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Gov. John Bel Edwards speaks during a press conference at the State Capitol, in which he addressed issues including the state's COVID-19 response, the current effort in the Legislature to limit the governor's emergency orders during events like COVID, and Hurricane Laura recovery, Thursday, Oct. 1. Sign language interpreter Sylvie Sullivan is at left.

Legislators’ jobs are to appropriate and legislate, the governor’s job is to administrate.

But lately, Gov. John Bel Edwards does it all with executive orders. Is that smart policy or a political dare to the independent, mostly Republican Legislature?

On Sept. 24, Edwards' Executive Order 129 JBE 2020 suspended the unemployment laws until Oct. 9, 2020, which required reporting the trust fund balance. That balance would have automatically reduced benefits from $247/week to $221/week and increased business unemployment taxes by 30%. That mechanism was proposed by business and labor in 1987 to prevent another trust fund bankruptcy.

A historical overview of the 85-year-old unemployment system, a subject of the special legislative session, forecast problems for its trust fund. Too many people were drawing benefits for too long, not going back to work. Too many businesses were not paying taxes into the trust fund.

Only employers pay taxes into the trust fund and many were closed in the pandemic by the governor and mayors. Less money going in and more money coming out.

Having worked on the solution to problems of the 1980s when Louisiana lost many oil and gas jobs, it felt like déjà vieux all over again. Except this time a pandemic was causing problems across the board instead of in just one industry’s market forces.

One should study and understand what happened in the past before attempting to solve problems today.

Suspending laws was a short-term, knee-jerk reaction, not a solution. Edwards allowed the trust fund to go broke and now Louisiana is borrowing tens of millions from the federal government as some legislators try to increase benefits and dig the hole deeper. How will the loan be repaid?

Let’s get this straight: After closing tens of thousands of businesses, many of which have folded; after forcing hundreds of thousands of workers to stay home, giving them more in unemployment benefits than two-thirds were making before the shutdown; keeping everything closed for many months, not acknowledging that the free money kept the unemployed home longer which drew down the trust fund instead of allowing market forces balance out the supply and demand of labor. Now, in a 30-day special session, all of this is going to get fixed? Probably not.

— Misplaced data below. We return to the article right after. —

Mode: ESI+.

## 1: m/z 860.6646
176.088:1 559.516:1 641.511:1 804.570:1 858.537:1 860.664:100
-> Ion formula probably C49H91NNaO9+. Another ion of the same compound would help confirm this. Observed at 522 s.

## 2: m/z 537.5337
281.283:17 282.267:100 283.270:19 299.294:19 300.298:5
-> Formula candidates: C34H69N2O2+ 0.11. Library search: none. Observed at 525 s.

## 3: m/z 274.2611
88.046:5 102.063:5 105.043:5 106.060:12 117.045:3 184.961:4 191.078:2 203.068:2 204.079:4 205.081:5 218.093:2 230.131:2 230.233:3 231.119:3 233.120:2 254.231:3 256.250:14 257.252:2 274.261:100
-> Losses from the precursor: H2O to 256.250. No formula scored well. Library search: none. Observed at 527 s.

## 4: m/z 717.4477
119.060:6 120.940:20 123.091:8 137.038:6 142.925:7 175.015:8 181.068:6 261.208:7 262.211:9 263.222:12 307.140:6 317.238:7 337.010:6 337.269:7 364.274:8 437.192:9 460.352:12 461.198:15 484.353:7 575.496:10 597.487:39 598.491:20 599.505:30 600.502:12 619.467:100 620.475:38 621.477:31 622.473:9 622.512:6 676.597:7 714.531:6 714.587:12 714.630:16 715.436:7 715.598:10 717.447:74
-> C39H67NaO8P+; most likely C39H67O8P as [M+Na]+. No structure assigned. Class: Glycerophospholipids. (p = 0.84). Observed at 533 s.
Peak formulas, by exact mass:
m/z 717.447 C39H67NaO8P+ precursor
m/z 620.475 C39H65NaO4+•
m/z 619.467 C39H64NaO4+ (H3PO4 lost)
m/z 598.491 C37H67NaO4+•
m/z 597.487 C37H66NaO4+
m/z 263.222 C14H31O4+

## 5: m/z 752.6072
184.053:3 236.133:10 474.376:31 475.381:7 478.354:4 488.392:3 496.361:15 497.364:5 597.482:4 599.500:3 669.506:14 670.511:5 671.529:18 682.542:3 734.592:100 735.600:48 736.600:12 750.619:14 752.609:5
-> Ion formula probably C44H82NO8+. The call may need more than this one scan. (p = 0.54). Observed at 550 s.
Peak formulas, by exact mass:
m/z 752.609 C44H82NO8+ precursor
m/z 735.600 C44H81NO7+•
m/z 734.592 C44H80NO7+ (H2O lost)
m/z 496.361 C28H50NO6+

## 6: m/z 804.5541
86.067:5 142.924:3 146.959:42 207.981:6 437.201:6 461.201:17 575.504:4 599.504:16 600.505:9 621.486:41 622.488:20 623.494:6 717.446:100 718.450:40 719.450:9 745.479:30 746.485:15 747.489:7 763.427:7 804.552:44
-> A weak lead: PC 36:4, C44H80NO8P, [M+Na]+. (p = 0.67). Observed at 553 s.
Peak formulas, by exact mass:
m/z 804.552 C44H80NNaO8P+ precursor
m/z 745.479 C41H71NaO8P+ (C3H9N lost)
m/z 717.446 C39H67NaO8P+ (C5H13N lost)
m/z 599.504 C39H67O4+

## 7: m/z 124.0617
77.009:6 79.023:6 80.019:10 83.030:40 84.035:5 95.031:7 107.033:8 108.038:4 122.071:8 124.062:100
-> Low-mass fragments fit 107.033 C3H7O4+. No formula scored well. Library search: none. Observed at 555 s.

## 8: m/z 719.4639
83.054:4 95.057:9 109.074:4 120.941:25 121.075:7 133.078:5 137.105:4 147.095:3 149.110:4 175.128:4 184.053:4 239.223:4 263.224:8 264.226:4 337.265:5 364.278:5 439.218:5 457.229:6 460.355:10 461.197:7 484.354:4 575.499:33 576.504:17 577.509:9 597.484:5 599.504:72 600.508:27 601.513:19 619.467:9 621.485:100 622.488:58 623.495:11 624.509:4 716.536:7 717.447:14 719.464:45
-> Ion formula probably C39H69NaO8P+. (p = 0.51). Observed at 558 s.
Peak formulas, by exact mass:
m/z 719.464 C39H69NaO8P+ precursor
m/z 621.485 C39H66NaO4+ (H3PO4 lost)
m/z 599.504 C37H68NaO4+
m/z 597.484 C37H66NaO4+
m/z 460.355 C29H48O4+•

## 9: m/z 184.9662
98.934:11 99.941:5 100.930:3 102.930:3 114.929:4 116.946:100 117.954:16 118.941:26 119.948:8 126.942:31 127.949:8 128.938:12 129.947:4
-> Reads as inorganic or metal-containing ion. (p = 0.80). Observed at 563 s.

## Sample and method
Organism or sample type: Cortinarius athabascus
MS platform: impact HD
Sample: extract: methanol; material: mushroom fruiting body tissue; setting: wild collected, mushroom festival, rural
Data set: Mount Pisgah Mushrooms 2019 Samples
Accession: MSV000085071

Maybe JBE has been too busy with COVID-19 and hurricane press conferences to invite business and labor to the table. This $1 billion drawdown of the trust fund didn’t just happen. It’s been going on for seven months, yet neither Gov Edwards nor legislators are attempting to solve the problems. They are all kicking the can down the road when it will be much bigger and more difficult.

The Louisiana Legislature did call itself into special session to solve problems. Maybe a little too ambitious with 70 items in its call, but at least they acted.

State legislators, maybe not a majority yet, want to open the Louisiana economy faster than Edwards and some public health authorities would like. The sooner businesses open and people go back to work, the sooner taxes start replenishing the unemployment trust fund and fewer benefits are drawn out.

An easy move would be a joint resolution by state House and Senate asking Congress to pass another stimulus package with an unemployment federal supplement, limited to doubling a state’s current benefits, until Dec. 31. Not to pass another $600 a week federal supplement as is in Speaker Nancy Pelosi’s Oct.1 stimulus bill.

Louisiana continues to lose population. For a 2020 population of 4.65 million, according to the U.S. Bureau of Labor Statistics, there’s only 1.943 million actually working as of August 2020, leaving 160,600 unemployed (7.6%). Fewer than 42% of Louisiana work.

If JBE and legislators don’t open up the Louisiana economy very soon, more wanna-be-working people will move to Texas and Florida which continue to grow jobs at a record pace. And then how will we pay back the trust fund loan?

After nearly 50 years in politics, I do not believe anything in the executive branch happens by coincidence. Last week JBE announced he’s not fully opening up the economy until Nov. 6, three days after the presidential election, playing national politics with our economy.

That’s no coincidence. Term-limited JBE is just another Democrat trying to help Joe Biden get votes and himself a job in the Biden/Harris administration.

Email Garey Forster at Garey.Forster@gmail.com.

Lawmakers reject higher jobless benefits for Louisiana workers as state borrows to keep fund afloat


Garey Forster is former chairman of the Labor and Industry Committee in the Louisiana House of Representatives and a former Louisiana Secretary of Labor. His column runs weekly. Email him at Garey.Forster@gmail.com.